The article below is interesting. One of the Drs was one of Kyle's docs. I mentioned him before. It is hard to read stuff like this b/c I know they are trying to help parents but what if we had chosen not to try with Kyle - b/c we feared his hard road. or b/c we feared the future for us. No parents wants their child to suffer - but wow - I don't think there is an answer to this one. at least not a right or wrong answer anyway.
Your baby is born, you are given horrifying statistics that are meant as predictors of their life and quality of life. and I get that we believe in God as a healer - but we use statistic everyday in everything - so do we believe them? they are a part of the natural world so if we do are we giving up the supernatural? Just questions - not really looking for answers. I am learning so much still about faith and what that truly means. That it really is the substance of things HOPED for and the evidence of things not seen. meaning I can't know the outcome - faith is not knowing - faith doesn't even seem like the same thing as believing to me. b/c believe me - I have bowed my head squinted my eyes, strained my head, begged God until I vomited, cast away doubt in the name of Jesus and my "wish" or "want" or "prayer"... "desire"... was still not granted. God really is in control of all this and we really do have to have faith - we really do have to hope for things and trust in things we can not see and maybe will not see. So all this to say I think it is AMAZING that the doctors have taken the time and energy to gain this information. I think it is beneficial and helpful to the parents to know what their little lion may be up against. But... wow... what a responsibility as parents to faith. what a call to trust our Father in heaven when we can not see how our child could possibly be that 3%. When there is 97% stacked against him. or whatever percent you are. I guess it is the doctors job to give this information to parents and i think it might be our job - as followers of christ - to give the hope to these parents - to remind them of truth - to remind them of faith. There were those who did this for me - someone has done that for all of us. B/c God has sent his spirit to live within us - we must do this for others. We must be joy and hope and life and faith and light. here is the article and below I have shown kyle's outcome on the calculator - it is actually better than what we were given the day he was born but they also thought kyle might be younger than 23 weeks. again - kyle has obviously been rescued by God.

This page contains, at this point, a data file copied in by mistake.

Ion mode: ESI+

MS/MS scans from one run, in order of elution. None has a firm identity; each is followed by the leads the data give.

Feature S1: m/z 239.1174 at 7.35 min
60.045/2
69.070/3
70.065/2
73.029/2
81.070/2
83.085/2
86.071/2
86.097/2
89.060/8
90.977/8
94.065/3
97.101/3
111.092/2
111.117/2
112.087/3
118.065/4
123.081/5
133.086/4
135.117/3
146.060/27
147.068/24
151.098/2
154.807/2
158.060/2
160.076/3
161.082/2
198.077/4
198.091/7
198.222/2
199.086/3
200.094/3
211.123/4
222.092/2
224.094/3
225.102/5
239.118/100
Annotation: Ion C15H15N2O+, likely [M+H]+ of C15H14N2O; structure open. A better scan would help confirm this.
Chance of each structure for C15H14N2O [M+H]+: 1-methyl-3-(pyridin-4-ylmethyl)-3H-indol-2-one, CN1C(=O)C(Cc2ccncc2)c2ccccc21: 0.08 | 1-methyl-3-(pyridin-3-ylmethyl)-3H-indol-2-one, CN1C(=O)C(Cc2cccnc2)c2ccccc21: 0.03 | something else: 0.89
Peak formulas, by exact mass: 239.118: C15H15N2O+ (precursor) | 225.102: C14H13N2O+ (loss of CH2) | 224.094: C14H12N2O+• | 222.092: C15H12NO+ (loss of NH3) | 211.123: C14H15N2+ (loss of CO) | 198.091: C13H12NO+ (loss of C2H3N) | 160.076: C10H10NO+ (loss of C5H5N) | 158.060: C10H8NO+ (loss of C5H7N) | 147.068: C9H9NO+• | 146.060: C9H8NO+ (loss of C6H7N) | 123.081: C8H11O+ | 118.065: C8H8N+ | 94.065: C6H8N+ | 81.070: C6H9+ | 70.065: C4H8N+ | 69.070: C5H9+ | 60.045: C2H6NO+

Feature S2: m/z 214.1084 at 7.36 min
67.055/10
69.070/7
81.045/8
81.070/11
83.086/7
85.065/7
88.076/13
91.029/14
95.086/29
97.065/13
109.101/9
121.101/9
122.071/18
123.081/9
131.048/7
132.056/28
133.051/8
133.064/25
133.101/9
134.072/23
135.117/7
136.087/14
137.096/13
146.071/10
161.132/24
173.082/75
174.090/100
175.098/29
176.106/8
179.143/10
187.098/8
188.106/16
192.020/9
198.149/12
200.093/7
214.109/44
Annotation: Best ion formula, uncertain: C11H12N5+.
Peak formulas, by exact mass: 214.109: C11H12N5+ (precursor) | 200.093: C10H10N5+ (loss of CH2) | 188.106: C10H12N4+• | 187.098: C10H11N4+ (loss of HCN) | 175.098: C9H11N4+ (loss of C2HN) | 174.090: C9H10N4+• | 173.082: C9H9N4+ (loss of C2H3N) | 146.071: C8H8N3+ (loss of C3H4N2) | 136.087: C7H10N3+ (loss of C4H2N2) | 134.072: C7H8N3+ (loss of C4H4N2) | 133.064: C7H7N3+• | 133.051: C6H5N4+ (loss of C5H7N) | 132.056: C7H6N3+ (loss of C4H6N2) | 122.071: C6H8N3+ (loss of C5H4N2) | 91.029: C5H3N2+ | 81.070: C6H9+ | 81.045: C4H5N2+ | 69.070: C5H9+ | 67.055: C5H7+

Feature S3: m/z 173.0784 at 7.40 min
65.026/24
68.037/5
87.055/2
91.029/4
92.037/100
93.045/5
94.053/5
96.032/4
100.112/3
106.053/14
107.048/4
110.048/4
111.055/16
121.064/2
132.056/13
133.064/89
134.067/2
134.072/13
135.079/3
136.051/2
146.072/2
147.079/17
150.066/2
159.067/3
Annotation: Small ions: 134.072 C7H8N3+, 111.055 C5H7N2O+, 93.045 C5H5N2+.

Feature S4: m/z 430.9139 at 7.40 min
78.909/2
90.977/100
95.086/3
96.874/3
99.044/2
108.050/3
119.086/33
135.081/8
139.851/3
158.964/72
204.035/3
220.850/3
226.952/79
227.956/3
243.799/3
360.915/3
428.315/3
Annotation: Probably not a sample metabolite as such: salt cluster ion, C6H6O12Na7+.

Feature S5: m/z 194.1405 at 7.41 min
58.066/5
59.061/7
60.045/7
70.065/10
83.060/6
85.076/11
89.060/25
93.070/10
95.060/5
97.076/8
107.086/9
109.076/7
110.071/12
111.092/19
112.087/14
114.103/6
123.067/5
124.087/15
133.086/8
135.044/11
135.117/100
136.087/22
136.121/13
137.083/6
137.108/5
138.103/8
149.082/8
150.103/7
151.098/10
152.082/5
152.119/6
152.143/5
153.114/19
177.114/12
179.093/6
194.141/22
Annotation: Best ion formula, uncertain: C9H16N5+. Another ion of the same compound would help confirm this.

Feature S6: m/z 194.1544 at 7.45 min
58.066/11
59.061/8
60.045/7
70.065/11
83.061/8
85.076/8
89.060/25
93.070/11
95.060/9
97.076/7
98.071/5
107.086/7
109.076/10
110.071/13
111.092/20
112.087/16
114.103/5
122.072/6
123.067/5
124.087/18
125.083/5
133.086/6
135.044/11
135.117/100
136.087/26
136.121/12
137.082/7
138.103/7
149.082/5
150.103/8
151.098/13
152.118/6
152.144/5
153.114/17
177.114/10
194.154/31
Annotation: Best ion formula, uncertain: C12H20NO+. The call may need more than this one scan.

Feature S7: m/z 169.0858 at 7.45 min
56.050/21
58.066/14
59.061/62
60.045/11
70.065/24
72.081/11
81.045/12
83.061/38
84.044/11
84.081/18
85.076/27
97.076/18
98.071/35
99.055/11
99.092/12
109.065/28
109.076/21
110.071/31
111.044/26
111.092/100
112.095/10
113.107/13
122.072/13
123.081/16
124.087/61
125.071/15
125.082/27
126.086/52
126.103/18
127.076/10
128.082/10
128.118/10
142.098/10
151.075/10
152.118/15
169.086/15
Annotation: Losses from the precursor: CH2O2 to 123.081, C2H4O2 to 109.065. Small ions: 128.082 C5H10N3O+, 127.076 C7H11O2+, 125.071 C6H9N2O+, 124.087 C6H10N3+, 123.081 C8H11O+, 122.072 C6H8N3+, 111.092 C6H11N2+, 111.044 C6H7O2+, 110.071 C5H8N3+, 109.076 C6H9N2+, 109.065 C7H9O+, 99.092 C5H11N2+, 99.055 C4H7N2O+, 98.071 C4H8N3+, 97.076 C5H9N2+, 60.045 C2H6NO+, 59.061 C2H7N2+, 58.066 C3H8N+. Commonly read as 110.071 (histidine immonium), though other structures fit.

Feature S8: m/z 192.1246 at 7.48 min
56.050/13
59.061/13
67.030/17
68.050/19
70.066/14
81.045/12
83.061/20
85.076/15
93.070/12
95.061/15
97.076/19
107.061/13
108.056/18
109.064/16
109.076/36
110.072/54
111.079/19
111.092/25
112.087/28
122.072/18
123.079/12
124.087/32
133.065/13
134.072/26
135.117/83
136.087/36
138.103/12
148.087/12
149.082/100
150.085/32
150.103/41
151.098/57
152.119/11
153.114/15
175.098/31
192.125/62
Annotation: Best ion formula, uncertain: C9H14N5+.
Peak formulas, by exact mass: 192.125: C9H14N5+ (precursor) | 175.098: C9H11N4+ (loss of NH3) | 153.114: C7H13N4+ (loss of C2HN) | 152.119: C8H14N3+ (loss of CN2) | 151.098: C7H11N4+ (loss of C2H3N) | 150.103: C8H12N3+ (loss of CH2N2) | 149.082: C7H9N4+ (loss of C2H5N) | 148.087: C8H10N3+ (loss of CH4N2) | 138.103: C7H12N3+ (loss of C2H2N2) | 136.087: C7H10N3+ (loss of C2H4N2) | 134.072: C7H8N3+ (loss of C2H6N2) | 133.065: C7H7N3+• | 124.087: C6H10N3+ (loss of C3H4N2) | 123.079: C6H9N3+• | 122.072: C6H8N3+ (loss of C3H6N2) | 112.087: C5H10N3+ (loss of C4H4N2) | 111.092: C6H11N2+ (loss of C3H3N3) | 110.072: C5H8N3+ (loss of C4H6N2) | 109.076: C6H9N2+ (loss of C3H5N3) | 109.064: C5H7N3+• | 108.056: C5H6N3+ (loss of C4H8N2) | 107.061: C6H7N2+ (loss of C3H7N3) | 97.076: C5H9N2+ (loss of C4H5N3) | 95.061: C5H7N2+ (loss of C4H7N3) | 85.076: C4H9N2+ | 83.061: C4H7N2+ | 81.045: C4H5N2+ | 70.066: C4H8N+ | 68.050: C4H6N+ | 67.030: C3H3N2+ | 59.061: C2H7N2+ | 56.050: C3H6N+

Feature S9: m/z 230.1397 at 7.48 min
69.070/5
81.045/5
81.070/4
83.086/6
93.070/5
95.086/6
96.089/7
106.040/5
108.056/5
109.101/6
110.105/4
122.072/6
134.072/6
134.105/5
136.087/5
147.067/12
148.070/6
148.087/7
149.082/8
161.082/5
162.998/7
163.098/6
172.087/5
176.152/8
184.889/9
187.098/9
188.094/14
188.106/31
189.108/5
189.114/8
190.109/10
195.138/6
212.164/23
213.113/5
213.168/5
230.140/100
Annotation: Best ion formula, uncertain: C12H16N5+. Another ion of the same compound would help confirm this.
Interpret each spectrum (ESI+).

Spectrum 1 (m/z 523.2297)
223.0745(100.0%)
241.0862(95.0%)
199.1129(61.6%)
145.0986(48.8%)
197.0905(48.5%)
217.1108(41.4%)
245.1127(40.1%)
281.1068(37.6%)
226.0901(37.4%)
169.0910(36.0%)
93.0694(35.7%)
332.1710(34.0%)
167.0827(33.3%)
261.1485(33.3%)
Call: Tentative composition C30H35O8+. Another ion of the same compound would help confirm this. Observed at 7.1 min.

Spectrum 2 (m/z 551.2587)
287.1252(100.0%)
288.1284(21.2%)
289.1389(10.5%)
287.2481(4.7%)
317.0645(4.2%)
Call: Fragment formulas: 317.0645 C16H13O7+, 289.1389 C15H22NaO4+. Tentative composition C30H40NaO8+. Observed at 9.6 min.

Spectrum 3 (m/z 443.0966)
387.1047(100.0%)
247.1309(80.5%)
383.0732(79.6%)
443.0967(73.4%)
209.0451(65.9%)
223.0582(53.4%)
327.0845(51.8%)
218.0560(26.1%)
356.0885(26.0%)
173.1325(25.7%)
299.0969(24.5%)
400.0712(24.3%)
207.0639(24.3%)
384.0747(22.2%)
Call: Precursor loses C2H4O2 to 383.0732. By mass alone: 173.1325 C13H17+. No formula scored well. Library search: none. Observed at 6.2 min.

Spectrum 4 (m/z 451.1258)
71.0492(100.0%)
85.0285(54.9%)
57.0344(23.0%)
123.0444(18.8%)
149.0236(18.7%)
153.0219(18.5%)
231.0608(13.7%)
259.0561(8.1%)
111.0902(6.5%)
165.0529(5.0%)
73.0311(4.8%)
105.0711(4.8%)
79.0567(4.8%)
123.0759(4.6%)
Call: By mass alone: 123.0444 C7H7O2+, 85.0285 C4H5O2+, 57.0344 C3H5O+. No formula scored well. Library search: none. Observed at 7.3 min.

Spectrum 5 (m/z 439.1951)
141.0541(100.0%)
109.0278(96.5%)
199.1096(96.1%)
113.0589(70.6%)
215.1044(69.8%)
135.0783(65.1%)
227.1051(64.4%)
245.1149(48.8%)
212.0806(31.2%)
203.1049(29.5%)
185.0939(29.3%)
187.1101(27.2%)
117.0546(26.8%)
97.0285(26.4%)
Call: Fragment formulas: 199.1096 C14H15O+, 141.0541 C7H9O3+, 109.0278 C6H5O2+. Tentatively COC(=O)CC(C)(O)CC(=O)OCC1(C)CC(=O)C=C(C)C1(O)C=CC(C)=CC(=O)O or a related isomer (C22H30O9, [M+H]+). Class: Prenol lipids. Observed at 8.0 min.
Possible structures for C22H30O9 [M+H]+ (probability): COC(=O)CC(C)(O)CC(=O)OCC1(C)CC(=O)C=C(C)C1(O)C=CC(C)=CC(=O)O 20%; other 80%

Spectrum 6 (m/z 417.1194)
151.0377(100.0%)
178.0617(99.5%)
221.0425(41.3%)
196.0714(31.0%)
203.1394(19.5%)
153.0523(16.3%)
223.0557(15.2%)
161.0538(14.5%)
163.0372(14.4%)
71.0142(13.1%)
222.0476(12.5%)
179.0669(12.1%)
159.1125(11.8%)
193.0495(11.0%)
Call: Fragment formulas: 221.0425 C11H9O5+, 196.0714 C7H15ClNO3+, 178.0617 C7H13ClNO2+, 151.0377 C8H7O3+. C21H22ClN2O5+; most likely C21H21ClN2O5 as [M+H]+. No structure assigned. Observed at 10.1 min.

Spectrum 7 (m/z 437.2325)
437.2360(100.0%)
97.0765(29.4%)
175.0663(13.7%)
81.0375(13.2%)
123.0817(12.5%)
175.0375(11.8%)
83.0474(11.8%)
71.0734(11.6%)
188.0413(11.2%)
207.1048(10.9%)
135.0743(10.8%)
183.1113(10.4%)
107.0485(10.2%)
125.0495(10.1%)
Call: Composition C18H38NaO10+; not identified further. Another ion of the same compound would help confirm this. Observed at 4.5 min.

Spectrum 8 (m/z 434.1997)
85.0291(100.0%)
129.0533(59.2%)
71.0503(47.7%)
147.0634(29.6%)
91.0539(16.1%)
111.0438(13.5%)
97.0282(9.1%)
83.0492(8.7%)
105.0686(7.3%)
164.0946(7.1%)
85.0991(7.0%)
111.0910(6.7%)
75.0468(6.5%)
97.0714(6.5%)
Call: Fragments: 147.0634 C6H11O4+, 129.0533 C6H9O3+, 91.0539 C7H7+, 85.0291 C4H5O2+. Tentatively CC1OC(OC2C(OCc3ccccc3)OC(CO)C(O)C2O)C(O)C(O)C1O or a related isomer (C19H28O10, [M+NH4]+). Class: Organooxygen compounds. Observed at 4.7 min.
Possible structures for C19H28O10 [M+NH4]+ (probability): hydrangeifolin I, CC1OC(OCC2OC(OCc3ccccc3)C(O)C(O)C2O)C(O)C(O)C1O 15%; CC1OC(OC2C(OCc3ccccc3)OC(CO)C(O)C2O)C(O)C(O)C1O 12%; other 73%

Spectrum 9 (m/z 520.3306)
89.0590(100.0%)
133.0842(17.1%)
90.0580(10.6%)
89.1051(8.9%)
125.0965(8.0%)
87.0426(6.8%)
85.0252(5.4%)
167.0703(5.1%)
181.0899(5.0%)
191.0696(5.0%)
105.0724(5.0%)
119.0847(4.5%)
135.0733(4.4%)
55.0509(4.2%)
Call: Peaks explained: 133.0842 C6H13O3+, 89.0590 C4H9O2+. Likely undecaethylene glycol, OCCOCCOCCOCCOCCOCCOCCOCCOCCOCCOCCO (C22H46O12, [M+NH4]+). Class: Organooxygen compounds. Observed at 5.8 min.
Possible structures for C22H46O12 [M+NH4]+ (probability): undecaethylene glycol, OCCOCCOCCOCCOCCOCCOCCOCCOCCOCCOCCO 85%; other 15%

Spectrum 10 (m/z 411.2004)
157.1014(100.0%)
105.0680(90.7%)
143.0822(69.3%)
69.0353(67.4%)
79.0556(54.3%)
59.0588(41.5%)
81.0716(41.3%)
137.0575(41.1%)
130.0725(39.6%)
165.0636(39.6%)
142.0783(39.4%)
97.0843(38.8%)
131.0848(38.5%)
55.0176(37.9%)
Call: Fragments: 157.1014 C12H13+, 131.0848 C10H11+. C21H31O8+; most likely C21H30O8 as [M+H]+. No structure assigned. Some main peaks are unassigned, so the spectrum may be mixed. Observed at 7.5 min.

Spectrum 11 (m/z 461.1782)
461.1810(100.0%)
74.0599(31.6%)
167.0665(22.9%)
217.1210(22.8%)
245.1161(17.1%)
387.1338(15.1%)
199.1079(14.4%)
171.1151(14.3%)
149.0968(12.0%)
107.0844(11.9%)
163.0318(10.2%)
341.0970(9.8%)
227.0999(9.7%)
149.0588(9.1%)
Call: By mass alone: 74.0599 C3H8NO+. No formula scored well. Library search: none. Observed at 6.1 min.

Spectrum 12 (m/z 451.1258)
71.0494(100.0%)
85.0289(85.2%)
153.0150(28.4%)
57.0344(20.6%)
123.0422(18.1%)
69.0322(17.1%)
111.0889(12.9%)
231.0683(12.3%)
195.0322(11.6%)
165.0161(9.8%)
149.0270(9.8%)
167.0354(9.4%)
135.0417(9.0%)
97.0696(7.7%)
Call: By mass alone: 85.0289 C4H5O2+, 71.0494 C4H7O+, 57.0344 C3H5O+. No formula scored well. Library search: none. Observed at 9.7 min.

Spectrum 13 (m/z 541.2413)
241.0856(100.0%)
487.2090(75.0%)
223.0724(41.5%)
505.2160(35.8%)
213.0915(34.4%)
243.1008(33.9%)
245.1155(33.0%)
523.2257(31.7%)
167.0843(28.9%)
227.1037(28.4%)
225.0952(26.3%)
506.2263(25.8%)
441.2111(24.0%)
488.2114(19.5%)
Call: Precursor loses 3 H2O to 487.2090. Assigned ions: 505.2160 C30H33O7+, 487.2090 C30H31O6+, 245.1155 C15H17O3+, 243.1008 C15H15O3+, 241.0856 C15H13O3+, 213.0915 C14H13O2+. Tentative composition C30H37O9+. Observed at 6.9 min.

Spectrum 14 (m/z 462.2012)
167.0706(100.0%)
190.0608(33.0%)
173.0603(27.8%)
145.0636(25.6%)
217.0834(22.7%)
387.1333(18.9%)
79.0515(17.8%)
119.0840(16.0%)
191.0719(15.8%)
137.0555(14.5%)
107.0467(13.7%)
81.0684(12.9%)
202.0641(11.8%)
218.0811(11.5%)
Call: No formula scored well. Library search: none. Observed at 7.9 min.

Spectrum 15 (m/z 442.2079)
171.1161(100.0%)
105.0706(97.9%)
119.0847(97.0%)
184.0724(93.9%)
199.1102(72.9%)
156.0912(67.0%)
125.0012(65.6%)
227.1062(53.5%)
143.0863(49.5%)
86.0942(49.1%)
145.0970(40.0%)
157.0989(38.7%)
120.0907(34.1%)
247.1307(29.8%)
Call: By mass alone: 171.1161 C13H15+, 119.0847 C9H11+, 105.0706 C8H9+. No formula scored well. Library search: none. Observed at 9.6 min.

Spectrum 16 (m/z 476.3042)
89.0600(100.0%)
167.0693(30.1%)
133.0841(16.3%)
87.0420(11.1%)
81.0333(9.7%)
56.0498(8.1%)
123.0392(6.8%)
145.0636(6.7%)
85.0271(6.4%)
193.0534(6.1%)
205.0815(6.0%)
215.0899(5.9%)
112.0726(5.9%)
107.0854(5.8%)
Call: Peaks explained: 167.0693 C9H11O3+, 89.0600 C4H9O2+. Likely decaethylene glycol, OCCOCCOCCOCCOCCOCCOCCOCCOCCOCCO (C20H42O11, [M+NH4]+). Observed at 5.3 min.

April 16, 2008, 11:35PM
New way to assess preemies' chances
Calculator considers factors like sex, weight
By TODD ACKERMAN Copyright 2008 Houston Chronicle
Doctors and parents facing anguished decisions about the treatment of very premature babies will now have better information thanks to an online calculator that emphasizes more than just how long the infant was in the womb. The statistical tool is based on a study led by University of Texas Medical School at Houston researchers, who found factors such as weight and gender also strongly influence outcome when babies are at the fringes of viability.
"This was born of some degree of frustration that we can't give these parents a better sense of their baby's chances," said Dr. Nehal Parikh, a UT-Houston professor of pediatrics and one of the study's authors. "At such sensitive times, it'll mark a significant improvement to be able to share evidence-based data about how infants on average fare."
The calculator furnishes estimates of risk based on data from the study. Doctors (or parents) plug in five total factors and the calculator determines the likelihood of such a baby surviving, as well as the odds of him or her having moderate or profound impairment.
The factors, besides gestational age, birth weight and sex (girls fare better), are whether the mother received prenatal steroids to help fetal lungs mature and whether the infant was a single delivery rather than one of twins or more.